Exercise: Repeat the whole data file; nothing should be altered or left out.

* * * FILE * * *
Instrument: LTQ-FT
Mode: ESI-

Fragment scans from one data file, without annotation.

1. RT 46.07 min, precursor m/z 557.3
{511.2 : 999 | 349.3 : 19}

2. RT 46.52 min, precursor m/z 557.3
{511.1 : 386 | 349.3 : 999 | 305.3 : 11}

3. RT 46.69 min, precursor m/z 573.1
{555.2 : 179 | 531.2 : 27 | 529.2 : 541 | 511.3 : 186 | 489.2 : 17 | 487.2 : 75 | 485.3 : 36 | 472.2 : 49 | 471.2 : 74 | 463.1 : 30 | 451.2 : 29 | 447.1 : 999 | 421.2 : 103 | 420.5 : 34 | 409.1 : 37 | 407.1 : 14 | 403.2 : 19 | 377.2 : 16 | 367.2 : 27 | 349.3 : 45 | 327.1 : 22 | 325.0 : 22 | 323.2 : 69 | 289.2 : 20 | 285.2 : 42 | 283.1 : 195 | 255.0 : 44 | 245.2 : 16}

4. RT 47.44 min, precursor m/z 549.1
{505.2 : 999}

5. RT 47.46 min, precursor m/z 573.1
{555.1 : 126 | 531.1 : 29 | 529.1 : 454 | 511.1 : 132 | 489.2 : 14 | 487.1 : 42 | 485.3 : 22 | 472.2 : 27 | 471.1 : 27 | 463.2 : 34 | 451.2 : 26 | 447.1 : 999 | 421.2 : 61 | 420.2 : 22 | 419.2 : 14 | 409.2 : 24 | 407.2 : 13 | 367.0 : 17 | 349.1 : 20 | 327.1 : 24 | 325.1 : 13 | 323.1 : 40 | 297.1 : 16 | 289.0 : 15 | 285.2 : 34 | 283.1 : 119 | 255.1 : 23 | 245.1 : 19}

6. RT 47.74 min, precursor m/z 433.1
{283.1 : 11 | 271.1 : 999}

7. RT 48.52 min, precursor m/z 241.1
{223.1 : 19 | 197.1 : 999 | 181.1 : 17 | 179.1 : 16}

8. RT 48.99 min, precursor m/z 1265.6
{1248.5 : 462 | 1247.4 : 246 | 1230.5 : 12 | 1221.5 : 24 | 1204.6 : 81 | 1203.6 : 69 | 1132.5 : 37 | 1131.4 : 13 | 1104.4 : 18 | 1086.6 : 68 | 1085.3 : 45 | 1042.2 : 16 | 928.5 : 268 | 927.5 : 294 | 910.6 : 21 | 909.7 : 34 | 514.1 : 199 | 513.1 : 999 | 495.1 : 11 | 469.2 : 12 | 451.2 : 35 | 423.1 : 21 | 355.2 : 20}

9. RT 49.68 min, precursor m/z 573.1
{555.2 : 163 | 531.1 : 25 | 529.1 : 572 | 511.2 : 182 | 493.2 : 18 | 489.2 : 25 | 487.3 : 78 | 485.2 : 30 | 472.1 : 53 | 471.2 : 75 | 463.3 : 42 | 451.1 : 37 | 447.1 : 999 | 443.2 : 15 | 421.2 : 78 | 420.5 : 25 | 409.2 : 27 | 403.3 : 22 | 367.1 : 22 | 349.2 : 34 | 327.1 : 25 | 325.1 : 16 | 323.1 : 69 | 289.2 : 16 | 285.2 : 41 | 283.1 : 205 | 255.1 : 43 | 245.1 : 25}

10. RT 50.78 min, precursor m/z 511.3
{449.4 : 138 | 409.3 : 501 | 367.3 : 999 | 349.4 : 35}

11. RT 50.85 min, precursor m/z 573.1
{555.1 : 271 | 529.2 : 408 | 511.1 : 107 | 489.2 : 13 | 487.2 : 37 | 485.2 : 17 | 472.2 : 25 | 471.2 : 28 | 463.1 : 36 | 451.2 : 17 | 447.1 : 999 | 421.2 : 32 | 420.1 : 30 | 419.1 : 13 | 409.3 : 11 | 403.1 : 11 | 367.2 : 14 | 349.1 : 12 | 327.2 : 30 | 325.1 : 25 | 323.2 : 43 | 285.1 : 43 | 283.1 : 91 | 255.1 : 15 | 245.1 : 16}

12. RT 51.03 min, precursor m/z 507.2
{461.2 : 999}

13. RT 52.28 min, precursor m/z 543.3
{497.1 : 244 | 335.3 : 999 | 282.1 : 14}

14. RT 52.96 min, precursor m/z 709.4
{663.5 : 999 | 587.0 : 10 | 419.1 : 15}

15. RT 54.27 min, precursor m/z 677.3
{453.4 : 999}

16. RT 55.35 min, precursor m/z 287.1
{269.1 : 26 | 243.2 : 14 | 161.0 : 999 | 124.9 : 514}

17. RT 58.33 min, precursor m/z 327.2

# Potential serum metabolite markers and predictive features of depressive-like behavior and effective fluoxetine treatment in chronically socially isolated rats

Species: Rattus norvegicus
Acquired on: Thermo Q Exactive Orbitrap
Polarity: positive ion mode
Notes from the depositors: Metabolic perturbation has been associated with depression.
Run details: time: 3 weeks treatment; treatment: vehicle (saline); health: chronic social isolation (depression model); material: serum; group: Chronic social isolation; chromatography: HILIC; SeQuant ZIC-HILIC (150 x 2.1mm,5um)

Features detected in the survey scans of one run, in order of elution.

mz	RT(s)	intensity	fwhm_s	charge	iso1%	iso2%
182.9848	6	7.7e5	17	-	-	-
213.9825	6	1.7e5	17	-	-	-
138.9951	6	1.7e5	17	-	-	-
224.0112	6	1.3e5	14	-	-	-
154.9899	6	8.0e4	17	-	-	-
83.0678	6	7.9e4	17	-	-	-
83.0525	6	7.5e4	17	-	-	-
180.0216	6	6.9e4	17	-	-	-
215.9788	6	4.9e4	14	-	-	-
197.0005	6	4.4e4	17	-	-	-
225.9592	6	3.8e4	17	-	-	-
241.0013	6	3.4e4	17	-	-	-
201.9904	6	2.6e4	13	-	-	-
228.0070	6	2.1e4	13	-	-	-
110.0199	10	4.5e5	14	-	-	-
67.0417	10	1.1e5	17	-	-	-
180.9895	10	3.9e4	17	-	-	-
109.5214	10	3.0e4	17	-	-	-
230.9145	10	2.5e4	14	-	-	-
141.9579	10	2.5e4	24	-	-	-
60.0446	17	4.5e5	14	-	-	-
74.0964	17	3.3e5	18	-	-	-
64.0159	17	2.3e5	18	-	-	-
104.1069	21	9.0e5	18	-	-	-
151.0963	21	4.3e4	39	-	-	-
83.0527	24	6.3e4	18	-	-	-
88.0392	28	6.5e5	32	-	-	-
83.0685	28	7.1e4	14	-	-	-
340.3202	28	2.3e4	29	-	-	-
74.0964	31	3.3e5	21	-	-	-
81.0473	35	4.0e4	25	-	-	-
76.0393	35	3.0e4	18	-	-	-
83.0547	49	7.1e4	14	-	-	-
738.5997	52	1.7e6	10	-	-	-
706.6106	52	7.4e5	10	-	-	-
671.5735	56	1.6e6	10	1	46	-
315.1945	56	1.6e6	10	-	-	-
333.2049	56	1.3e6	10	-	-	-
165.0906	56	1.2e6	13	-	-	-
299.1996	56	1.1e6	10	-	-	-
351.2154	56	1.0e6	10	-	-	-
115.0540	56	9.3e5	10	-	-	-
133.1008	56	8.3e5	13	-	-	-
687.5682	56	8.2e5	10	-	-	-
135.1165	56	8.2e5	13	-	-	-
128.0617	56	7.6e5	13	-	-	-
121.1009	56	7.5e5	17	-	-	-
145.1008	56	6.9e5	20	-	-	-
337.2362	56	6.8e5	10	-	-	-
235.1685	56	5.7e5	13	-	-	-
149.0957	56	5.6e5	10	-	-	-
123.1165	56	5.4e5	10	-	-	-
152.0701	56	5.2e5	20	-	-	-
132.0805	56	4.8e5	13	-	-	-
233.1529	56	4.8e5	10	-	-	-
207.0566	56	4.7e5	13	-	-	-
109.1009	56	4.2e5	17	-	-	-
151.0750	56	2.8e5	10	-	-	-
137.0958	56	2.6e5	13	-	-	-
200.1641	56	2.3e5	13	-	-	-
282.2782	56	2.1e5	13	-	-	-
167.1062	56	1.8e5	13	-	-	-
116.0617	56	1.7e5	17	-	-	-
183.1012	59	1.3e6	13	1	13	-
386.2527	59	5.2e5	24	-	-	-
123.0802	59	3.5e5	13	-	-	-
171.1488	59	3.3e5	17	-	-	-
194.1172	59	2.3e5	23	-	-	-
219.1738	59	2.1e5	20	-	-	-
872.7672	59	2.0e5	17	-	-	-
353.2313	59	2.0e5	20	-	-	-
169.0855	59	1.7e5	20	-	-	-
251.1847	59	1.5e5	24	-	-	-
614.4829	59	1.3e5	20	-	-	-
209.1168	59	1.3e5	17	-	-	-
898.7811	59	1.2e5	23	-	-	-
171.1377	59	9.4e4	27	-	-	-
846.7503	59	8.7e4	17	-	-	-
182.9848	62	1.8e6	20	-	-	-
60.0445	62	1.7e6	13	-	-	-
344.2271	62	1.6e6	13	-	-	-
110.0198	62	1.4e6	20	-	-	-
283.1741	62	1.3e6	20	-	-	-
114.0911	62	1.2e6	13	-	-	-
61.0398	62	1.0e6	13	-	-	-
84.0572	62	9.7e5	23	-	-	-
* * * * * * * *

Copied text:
Instrument: LTQ-FT
Mode: ESI-

Fragment scans from one data file, without annotation.

1. RT 46.07 min, precursor m/z 557.3
{511.2 : 999 | 349.3 : 19}

2. RT 46.52 min, precursor m/z 557.3
{511.1 : 386 | 349.3 : 999 | 305.3 : 11}

3. RT 46.69 min, precursor m/z 573.1
{555.2 : 179 | 531.2 : 27 | 529.2 : 541 | 511.3 : 186 | 489.2 : 17 | 487.2 : 75 | 485.3 : 36 | 472.2 : 49 | 471.2 : 74 | 463.1 : 30 | 451.2 : 29 | 447.1 : 999 | 421.2 : 103 | 420.5 : 34 | 409.1 : 37 | 407.1 : 14 | 403.2 : 19 | 377.2 : 16 | 367.2 : 27 | 349.3 : 45 | 327.1 : 22 | 325.0 : 22 | 323.2 : 69 | 289.2 : 20 | 285.2 : 42 | 283.1 : 195 | 255.0 : 44 | 245.2 : 16}

4. RT 47.44 min, precursor m/z 549.1
{505.2 : 999}

5. RT 47.46 min, precursor m/z 573.1
{555.1 : 126 | 531.1 : 29 | 529.1 : 454 | 511.1 : 132 | 489.2 : 14 | 487.1 : 42 | 485.3 : 22 | 472.2 : 27 | 471.1 : 27 | 463.2 : 34 | 451.2 : 26 | 447.1 : 999 | 421.2 : 61 | 420.2 : 22 | 419.2 : 14 | 409.2 : 24 | 407.2 : 13 | 367.0 : 17 | 349.1 : 20 | 327.1 : 24 | 325.1 : 13 | 323.1 : 40 | 297.1 : 16 | 289.0 : 15 | 285.2 : 34 | 283.1 : 119 | 255.1 : 23 | 245.1 : 19}

6. RT 47.74 min, precursor m/z 433.1
{283.1 : 11 | 271.1 : 999}

7. RT 48.52 min, precursor m/z 241.1
{223.1 : 19 | 197.1 : 999 | 181.1 : 17 | 179.1 : 16}

8. RT 48.99 min, precursor m/z 1265.6
{1248.5 : 462 | 1247.4 : 246 | 1230.5 : 12 | 1221.5 : 24 | 1204.6 : 81 | 1203.6 : 69 | 1132.5 : 37 | 1131.4 : 13 | 1104.4 : 18 | 1086.6 : 68 | 1085.3 : 45 | 1042.2 : 16 | 928.5 : 268 | 927.5 : 294 | 910.6 : 21 | 909.7 : 34 | 514.1 : 199 | 513.1 : 999 | 495.1 : 11 | 469.2 : 12 | 451.2 : 35 | 423.1 : 21 | 355.2 : 20}

9. RT 49.68 min, precursor m/z 573.1
{555.2 : 163 | 531.1 : 25 | 529.1 : 572 | 511.2 : 182 | 493.2 : 18 | 489.2 : 25 | 487.3 : 78 | 485.2 : 30 | 472.1 : 53 | 471.2 : 75 | 463.3 : 42 | 451.1 : 37 | 447.1 : 999 | 443.2 : 15 | 421.2 : 78 | 420.5 : 25 | 409.2 : 27 | 403.3 : 22 | 367.1 : 22 | 349.2 : 34 | 327.1 : 25 | 325.1 : 16 | 323.1 : 69 | 289.2 : 16 | 285.2 : 41 | 283.1 : 205 | 255.1 : 43 | 245.1 : 25}

10. RT 50.78 min, precursor m/z 511.3
{449.4 : 138 | 409.3 : 501 | 367.3 : 999 | 349.4 : 35}

11. RT 50.85 min, precursor m/z 573.1
{555.1 : 271 | 529.2 : 408 | 511.1 : 107 | 489.2 : 13 | 487.2 : 37 | 485.2 : 17 | 472.2 : 25 | 471.2 : 28 | 463.1 : 36 | 451.2 : 17 | 447.1 : 999 | 421.2 : 32 | 420.1 : 30 | 419.1 : 13 | 409.3 : 11 | 403.1 : 11 | 367.2 : 14 | 349.1 : 12 | 327.2 : 30 | 325.1 : 25 | 323.2 : 43 | 285.1 : 43 | 283.1 : 91 | 255.1 : 15 | 245.1 : 16}

12. RT 51.03 min, precursor m/z 507.2
{461.2 : 999}

13. RT 52.28 min, precursor m/z 543.3
{497.1 : 244 | 335.3 : 999 | 282.1 : 14}

14. RT 52.96 min, precursor m/z 709.4
{663.5 : 999 | 587.0 : 10 | 419.1 : 15}

15. RT 54.27 min, precursor m/z 677.3
{453.4 : 999}

16. RT 55.35 min, precursor m/z 287.1
{269.1 : 26 | 243.2 : 14 | 161.0 : 999 | 124.9 : 514}

17. RT 58.33 min, precursor m/z 327.2

# Potential serum metabolite markers and predictive features of depressive-like behavior and effective fluoxetine treatment in chronically socially isolated rats

Species: Rattus norvegicus
Acquired on: Thermo Q Exactive Orbitrap
Polarity: positive ion mode
Notes from the depositors: Metabolic perturbation has been associated with depression.
Run details: time: 3 weeks treatment; treatment: vehicle (saline); health: chronic social isolation (depression model); material: serum; group: Chronic social isolation; chromatography: HILIC; SeQuant ZIC-HILIC (150 x 2.1mm,5um)

Features detected in the survey scans of one run, in order of elution.

mz	RT(s)	intensity	fwhm_s	charge	iso1%	iso2%
182.9848	6	7.7e5	17	-	-	-
213.9825	6	1.7e5	17	-	-	-
138.9951	6	1.7e5	17	-	-	-
224.0112	6	1.3e5	14	-	-	-
154.9899	6	8.0e4	17	-	-	-
83.0678	6	7.9e4	17	-	-	-
83.0525	6	7.5e4	17	-	-	-
180.0216	6	6.9e4	17	-	-	-
215.9788	6	4.9e4	14	-	-	-
197.0005	6	4.4e4	17	-	-	-
225.9592	6	3.8e4	17	-	-	-
241.0013	6	3.4e4	17	-	-	-
201.9904	6	2.6e4	13	-	-	-
228.0070	6	2.1e4	13	-	-	-
110.0199	10	4.5e5	14	-	-	-
67.0417	10	1.1e5	17	-	-	-
180.9895	10	3.9e4	17	-	-	-
109.5214	10	3.0e4	17	-	-	-
230.9145	10	2.5e4	14	-	-	-
141.9579	10	2.5e4	24	-	-	-
60.0446	17	4.5e5	14	-	-	-
74.0964	17	3.3e5	18	-	-	-
64.0159	17	2.3e5	18	-	-	-
104.1069	21	9.0e5	18	-	-	-
151.0963	21	4.3e4	39	-	-	-
83.0527	24	6.3e4	18	-	-	-
88.0392	28	6.5e5	32	-	-	-
83.0685	28	7.1e4	14	-	-	-
340.3202	28	2.3e4	29	-	-	-
74.0964	31	3.3e5	21	-	-	-
81.0473	35	4.0e4	25	-	-	-
76.0393	35	3.0e4	18	-	-	-
83.0547	49	7.1e4	14	-	-	-
738.5997	52	1.7e6	10	-	-	-
706.6106	52	7.4e5	10	-	-	-
671.5735	56	1.6e6	10	1	46	-
315.1945	56	1.6e6	10	-	-	-
333.2049	56	1.3e6	10	-	-	-
165.0906	56	1.2e6	13	-	-	-
299.1996	56	1.1e6	10	-	-	-
351.2154	56	1.0e6	10	-	-	-
115.0540	56	9.3e5	10	-	-	-
133.1008	56	8.3e5	13	-	-	-
687.5682	56	8.2e5	10	-	-	-
135.1165	56	8.2e5	13	-	-	-
128.0617	56	7.6e5	13	-	-	-
121.1009	56	7.5e5	17	-	-	-
145.1008	56	6.9e5	20	-	-	-
337.2362	56	6.8e5	10	-	-	-
235.1685	56	5.7e5	13	-	-	-
149.0957	56	5.6e5	10	-	-	-
123.1165	56	5.4e5	10	-	-	-
152.0701	56	5.2e5	20	-	-	-
132.0805	56	4.8e5	13	-	-	-
233.1529	56	4.8e5	10	-	-	-
207.0566	56	4.7e5	13	-	-	-
109.1009	56	4.2e5	17	-	-	-
151.0750	56	2.8e5	10	-	-	-
137.0958	56	2.6e5	13	-	-	-
200.1641	56	2.3e5	13	-	-	-
282.2782	56	2.1e5	13	-	-	-
167.1062	56	1.8e5	13	-	-	-
116.0617	56	1.7e5	17	-	-	-
183.1012	59	1.3e6	13	1	13	-
386.2527	59	5.2e5	24	-	-	-
123.0802	59	3.5e5	13	-	-	-
171.1488	59	3.3e5	17	-	-	-
194.1172	59	2.3e5	23	-	-	-
219.1738	59	2.1e5	20	-	-	-
872.7672	59	2.0e5	17	-	-	-
353.2313	59	2.0e5	20	-	-	-
169.0855	59	1.7e5	20	-	-	-
251.1847	59	1.5e5	24	-	-	-
614.4829	59	1.3e5	20	-	-	-
209.1168	59	1.3e5	17	-	-	-
898.7811	59	1.2e5	23	-	-	-
171.1377	59	9.4e4	27	-	-	-
846.7503	59	8.7e4	17	-	-	-
182.9848	62	1.8e6	20	-	-	-
60.0445	62	1.7e6	13	-	-	-
344.2271	62	1.6e6	13	-	-	-
110.0198	62	1.4e6	20	-	-	-
283.1741	62	1.3e6	20	-	-	-
114.0911	62	1.2e6	13	-	-	-
61.0398	62	1.0e6	13	-	-	-
84.0572	62	9.7e5	23	-	-	-